- Nanoelectronics, Devices and Heterogeneous Integration
- Plasma Electronics
Electromagnetics at UCLA’s Department of Electrical Engineering embodies all aspects of science and engineering topics stemming from Maxwell’s equations – equations which describe the behavior of electric and magnetic fields and their interactions with electric charges and currents. The science of electromagnetics underlies nearly all modern electric, computation, and communications technology. Both our coursework and research addresses theoretical, computational, optimization, design and measurement aspects of electromagnetic devices for a variety of applications, including wireless communications, satellite, space and ground systems, medical and sensor applications, multi-function antennas and metamaterials in frequencies ranging from microwaves and millimeter waves to terahertz. The results of our pioneering and award winning research work have appeared in numerous books, book chapters and first rate journal and conference publications.
Nanoelectronics, Devices and Heterogeneous Integration
In the area of nanoelectronics and solid-state devices, UCLA is at the forefront of research. Major research efforts are ongoing for the synthesis and design of advanced materials, such as two-dimensional semiconductors, topological insulators, and magnetic oxides – both their fundamental properties and their and their applications to ultra-scaled logic and memory devices. We also have extensive activities in the design and fabrication of ultra-scaled devices on both silicon and compound semiconductors, such as power and RF transistors, spin-based switches and memory elements, tunnel FETs, and other novel devices that are suitable for “end-of-roadmap” applications. Another major thrust is the development of neuromorphic (i.e. brain-inspired) devices and nanosystems for computation and information processing. Nanoelectronic devices are under investigation for use as sensors for compact biomedical sensing tools. This area also includes the development of Micro- and Nano- Electromechanical Systems (MEMS and NEMS). Many of these research activities take place in collaboration with other research groups, both within and outside EE, on circuit/system/device co-design and co-optimization. The nanoelectronics research in the department is supported by advanced commercial simulation tools for device analysis, a state-of-the-art nano-fabrication facility, and device characterization equipment with capability from DC to over 100GHz.
The field of photonics deals with the generation, detection, and manipulation of light – specifically how light can be harnessed to provide useful functions. For example, nearly all of the information on the internet is transported over long distances by encoding it onto signals of infrared light carried on optical fibers that encircle the globe. As another example, many unknown materials can be identified by studying how light interacts with them (i.e. by scattering, absorbing, phase shifting, or polarizing some incident photons). The name “photonics” emphasizes the importance of quantum mechanical properties light and the matter that it interacts with. Many topics in photonics research involve development and/or use of lasers. Our photonics research program at UCLA encompasses fundamental topics such as how light interacts both with matter on the nanoscale and in plasmas, as well as new ways to generate, detect, and control light in underdeveloped spectral regions. Applications under investigation include the diverse topics of solar energy generation from photovoltaic cells, lensless microscopy for cell-phone based telemedicine, high energy laser wakefield particle accelerators, ultra-high frame rate imaging based on ultrafast lasers, silicon photonics, biomedical imaging, and use of stabilized lasers for ultra-high precision measurements – to name just a few.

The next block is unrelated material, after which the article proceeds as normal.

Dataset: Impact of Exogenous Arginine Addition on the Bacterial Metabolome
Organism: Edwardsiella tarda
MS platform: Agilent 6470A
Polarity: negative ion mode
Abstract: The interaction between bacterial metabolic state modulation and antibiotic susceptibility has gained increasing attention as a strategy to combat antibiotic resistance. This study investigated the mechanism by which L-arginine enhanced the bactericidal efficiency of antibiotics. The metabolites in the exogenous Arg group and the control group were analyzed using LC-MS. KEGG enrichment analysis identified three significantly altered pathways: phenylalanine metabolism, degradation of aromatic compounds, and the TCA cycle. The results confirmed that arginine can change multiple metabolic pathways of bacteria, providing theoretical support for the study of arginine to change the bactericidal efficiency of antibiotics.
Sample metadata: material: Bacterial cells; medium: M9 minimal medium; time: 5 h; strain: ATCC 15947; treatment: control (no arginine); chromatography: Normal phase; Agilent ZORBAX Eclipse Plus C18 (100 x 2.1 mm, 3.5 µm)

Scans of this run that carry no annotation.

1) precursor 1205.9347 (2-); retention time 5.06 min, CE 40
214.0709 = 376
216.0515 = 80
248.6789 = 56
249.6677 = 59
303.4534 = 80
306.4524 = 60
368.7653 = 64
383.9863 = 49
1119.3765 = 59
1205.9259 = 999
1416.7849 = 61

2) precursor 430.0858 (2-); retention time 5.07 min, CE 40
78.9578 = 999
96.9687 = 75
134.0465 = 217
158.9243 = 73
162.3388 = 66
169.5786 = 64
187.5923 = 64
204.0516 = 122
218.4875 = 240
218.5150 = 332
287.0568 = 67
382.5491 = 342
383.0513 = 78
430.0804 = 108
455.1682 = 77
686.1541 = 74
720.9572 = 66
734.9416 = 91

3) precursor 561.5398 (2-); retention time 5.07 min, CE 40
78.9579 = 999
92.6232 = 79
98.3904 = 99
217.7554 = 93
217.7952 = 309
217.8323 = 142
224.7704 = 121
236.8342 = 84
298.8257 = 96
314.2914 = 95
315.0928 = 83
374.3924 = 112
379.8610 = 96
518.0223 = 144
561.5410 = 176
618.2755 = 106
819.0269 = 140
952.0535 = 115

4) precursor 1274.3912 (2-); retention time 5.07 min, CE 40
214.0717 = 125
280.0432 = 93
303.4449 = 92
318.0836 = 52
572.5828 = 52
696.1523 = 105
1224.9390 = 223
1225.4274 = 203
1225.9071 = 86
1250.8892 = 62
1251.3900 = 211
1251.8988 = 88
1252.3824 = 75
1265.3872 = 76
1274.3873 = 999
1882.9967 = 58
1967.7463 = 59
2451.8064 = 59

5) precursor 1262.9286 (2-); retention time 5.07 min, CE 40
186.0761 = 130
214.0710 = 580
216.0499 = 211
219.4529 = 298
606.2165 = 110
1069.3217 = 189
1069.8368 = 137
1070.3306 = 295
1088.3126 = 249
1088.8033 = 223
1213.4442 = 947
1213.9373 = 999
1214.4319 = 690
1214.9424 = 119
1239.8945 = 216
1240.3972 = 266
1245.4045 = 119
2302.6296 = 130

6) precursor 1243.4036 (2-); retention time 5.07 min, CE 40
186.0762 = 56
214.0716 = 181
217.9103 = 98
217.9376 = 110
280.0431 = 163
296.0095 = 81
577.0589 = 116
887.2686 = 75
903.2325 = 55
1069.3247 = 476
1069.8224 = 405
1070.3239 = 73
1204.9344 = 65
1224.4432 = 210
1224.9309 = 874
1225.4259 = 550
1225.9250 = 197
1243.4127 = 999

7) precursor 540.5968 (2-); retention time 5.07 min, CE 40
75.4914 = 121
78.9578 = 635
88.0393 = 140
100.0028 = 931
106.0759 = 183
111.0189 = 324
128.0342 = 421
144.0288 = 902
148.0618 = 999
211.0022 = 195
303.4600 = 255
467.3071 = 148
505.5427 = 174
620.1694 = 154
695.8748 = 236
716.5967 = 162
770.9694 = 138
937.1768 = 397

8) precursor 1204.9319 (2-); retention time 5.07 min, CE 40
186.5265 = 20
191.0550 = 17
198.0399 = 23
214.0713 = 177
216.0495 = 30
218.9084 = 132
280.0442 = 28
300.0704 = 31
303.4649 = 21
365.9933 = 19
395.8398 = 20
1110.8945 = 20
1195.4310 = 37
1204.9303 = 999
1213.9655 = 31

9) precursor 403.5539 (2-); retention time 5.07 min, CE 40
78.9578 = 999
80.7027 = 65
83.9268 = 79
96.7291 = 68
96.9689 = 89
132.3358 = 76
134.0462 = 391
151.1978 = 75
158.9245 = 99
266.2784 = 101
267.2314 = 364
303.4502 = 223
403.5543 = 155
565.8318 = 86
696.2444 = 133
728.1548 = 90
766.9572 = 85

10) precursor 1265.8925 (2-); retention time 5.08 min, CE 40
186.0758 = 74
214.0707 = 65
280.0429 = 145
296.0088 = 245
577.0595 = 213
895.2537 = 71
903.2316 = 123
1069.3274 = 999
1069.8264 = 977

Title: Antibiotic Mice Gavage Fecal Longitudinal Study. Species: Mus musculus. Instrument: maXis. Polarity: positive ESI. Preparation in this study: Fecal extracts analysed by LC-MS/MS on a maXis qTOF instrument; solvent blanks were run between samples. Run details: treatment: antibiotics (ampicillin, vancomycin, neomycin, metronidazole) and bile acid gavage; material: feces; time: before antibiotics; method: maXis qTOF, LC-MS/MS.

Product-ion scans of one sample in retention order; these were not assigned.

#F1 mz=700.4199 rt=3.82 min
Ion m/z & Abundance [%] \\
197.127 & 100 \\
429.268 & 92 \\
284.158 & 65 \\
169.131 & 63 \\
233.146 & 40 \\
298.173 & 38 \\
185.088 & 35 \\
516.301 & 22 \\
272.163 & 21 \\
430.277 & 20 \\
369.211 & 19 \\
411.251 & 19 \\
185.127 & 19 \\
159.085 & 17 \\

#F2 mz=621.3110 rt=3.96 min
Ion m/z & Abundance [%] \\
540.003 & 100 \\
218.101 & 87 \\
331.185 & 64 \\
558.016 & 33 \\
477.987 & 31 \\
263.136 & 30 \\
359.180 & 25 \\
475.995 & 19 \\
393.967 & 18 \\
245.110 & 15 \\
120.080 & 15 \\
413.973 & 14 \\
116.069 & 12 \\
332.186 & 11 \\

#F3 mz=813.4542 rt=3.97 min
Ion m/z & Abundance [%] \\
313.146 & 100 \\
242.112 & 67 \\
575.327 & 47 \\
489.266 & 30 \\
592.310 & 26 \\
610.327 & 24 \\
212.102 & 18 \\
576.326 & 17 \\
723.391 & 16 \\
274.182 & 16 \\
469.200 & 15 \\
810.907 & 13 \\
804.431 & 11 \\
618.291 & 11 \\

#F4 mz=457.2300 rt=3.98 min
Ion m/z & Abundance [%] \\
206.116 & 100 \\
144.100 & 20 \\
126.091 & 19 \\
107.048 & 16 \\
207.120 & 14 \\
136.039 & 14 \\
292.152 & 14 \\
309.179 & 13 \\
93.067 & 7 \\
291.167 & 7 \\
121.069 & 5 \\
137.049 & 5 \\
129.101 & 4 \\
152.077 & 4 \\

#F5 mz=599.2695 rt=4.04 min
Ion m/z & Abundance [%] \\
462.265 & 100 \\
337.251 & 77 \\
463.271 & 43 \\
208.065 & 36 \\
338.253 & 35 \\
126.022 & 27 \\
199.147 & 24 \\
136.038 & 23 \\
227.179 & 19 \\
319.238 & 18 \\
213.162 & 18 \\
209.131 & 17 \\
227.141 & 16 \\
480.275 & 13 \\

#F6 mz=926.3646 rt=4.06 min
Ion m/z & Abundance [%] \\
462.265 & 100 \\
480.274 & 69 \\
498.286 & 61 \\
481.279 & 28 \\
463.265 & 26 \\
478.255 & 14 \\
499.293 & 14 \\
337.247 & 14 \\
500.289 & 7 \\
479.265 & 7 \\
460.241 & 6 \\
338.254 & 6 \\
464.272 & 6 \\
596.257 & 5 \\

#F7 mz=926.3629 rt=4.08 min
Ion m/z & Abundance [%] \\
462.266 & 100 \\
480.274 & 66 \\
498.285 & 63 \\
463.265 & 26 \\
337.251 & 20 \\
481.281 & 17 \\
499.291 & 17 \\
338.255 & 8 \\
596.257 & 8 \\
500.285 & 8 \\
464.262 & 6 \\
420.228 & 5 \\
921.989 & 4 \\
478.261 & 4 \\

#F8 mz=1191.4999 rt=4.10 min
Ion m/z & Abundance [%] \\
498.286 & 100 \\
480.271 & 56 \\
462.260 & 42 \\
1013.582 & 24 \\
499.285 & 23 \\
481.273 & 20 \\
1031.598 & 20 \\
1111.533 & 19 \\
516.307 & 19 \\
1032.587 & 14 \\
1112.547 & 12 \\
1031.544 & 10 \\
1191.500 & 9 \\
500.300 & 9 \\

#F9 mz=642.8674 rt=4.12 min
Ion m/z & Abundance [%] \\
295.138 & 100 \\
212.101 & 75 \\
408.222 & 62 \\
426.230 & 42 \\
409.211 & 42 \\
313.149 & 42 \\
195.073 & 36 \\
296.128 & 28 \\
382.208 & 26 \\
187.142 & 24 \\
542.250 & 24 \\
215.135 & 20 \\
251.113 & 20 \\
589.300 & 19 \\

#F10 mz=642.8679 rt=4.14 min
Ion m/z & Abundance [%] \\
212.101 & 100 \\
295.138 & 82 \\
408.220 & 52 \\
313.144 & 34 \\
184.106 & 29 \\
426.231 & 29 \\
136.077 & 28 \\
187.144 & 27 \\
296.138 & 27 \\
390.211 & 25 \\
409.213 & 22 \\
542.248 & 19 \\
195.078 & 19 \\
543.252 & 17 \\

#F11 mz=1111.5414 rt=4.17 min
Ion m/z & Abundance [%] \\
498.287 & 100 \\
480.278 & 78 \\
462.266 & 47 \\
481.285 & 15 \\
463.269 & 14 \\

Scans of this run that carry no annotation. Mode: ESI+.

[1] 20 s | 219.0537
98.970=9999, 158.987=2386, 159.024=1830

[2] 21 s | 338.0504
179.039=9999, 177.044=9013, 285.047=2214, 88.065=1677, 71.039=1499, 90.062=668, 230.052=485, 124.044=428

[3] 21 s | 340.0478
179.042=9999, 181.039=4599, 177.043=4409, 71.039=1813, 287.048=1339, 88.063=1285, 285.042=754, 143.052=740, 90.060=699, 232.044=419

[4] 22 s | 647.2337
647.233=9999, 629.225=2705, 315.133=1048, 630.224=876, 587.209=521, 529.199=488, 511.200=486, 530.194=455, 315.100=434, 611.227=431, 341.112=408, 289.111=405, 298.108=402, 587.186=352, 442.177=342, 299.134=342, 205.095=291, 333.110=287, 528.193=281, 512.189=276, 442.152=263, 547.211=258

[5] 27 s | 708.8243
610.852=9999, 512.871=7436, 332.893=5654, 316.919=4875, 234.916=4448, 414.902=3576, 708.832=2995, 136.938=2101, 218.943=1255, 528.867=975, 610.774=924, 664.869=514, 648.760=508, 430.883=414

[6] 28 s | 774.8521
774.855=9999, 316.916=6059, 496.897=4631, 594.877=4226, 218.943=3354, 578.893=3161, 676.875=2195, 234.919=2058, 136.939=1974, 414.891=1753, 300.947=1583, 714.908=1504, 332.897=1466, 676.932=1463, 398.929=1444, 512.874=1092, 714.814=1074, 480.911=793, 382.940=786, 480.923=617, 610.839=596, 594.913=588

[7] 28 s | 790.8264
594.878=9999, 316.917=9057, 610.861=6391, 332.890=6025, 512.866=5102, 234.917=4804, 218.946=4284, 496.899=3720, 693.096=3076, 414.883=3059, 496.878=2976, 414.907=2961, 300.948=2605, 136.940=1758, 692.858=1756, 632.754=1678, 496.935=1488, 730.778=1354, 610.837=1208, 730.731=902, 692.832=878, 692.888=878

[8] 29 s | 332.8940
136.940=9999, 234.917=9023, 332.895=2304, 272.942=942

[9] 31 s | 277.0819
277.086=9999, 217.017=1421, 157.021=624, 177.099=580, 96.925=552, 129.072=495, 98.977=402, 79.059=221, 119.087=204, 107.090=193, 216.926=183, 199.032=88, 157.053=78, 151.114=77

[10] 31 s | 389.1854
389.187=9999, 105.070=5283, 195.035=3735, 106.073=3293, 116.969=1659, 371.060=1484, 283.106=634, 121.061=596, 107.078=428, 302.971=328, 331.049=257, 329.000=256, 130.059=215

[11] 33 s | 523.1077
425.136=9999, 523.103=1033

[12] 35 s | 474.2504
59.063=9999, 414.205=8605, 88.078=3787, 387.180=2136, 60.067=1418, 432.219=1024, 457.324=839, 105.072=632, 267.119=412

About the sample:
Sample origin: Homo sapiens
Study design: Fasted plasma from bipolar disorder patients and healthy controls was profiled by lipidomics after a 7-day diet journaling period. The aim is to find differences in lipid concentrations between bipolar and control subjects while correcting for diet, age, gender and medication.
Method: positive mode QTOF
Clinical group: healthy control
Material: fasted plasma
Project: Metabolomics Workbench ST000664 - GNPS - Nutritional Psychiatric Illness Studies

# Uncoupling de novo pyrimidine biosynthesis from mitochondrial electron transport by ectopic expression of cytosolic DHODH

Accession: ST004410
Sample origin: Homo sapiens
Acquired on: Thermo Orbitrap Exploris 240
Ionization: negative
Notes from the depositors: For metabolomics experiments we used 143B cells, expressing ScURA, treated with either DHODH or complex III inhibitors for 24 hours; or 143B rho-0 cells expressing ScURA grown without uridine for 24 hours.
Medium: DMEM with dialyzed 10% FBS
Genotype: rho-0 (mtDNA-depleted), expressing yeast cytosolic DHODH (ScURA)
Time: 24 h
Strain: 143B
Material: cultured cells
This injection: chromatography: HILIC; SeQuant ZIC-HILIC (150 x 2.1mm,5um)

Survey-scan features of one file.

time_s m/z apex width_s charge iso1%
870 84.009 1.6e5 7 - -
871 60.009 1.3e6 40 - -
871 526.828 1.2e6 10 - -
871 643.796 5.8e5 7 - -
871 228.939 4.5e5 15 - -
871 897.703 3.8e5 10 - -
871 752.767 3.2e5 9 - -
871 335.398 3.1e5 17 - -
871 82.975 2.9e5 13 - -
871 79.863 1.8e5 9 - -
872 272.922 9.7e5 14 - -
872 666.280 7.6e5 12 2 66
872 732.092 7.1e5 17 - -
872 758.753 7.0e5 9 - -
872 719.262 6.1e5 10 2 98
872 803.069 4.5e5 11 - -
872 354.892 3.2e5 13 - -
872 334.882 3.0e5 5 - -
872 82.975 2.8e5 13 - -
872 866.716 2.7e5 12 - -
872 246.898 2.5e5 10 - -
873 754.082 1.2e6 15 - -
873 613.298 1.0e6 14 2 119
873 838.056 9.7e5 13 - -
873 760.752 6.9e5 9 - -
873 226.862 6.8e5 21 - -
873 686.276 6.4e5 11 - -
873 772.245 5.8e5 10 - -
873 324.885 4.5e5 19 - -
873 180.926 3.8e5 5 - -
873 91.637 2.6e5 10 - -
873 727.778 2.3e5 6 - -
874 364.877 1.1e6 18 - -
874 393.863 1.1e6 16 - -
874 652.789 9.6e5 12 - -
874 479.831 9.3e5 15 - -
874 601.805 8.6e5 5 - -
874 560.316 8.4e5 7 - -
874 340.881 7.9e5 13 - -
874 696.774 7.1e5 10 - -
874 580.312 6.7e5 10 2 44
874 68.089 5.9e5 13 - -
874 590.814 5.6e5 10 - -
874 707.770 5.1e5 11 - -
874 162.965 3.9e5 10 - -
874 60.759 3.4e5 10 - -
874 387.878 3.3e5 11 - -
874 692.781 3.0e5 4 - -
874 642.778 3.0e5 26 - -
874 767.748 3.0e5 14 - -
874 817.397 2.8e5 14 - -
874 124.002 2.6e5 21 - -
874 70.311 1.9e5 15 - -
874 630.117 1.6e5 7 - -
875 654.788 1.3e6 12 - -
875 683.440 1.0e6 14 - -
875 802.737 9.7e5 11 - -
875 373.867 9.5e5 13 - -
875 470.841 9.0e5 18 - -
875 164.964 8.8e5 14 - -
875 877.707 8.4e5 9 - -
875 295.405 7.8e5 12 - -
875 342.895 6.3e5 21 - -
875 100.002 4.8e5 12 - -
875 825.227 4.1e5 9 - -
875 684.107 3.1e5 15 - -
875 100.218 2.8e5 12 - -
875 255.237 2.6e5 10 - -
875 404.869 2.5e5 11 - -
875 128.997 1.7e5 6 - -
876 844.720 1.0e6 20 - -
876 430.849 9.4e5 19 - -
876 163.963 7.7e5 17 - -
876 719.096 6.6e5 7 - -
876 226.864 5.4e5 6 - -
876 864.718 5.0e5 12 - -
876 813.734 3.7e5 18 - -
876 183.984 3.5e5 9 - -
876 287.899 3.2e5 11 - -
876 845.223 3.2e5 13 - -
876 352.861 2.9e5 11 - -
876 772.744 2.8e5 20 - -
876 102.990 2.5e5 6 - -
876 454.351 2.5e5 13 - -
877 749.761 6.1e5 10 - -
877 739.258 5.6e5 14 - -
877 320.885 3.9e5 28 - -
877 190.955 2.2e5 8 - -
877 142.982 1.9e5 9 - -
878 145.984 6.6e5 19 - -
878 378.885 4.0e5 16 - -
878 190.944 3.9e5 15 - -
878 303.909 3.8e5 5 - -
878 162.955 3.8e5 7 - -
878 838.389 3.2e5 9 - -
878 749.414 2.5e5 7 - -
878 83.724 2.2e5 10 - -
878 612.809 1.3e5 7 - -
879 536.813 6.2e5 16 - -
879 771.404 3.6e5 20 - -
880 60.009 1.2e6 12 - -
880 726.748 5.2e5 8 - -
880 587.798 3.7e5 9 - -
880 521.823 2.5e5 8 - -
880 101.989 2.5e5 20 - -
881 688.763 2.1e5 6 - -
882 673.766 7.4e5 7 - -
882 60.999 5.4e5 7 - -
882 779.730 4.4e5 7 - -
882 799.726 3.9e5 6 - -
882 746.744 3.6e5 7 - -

Plasma Electronics at UCLA’s Department of Electrical Engineering covers a wide spectrum of activities that include electro-dynamics of charged particles in external fields, non-linear optics of plasmas, high energy-density plasmas, laser-plasma interactions, basic plasma behavior, computer simulations of laboratory and space plasmas and fusion plasmas. The applications being studied are plasma based charged particle accelerators, free electron lasers, other plasma based radiation sources, laser-fusion, astrophysical plasmas, plasma propulsion, gas lasers and plasmas for lighting. There are opportunities to do experimental, theoretical and computer simulations research in all these areas. Close collaborations exist with national laboratories at Livermore and SLAC and the group has in-house state-of-the art laboratories including the Neptune Laboratory that houses the world’s most powerful CO2 laser. The group also has the Dawson II computational cluster for research on inertial confinement fusion, plasma accelerators and astrophysical plasmas. The group enjoys a high reputation and regularly publishes in the highest impact journals.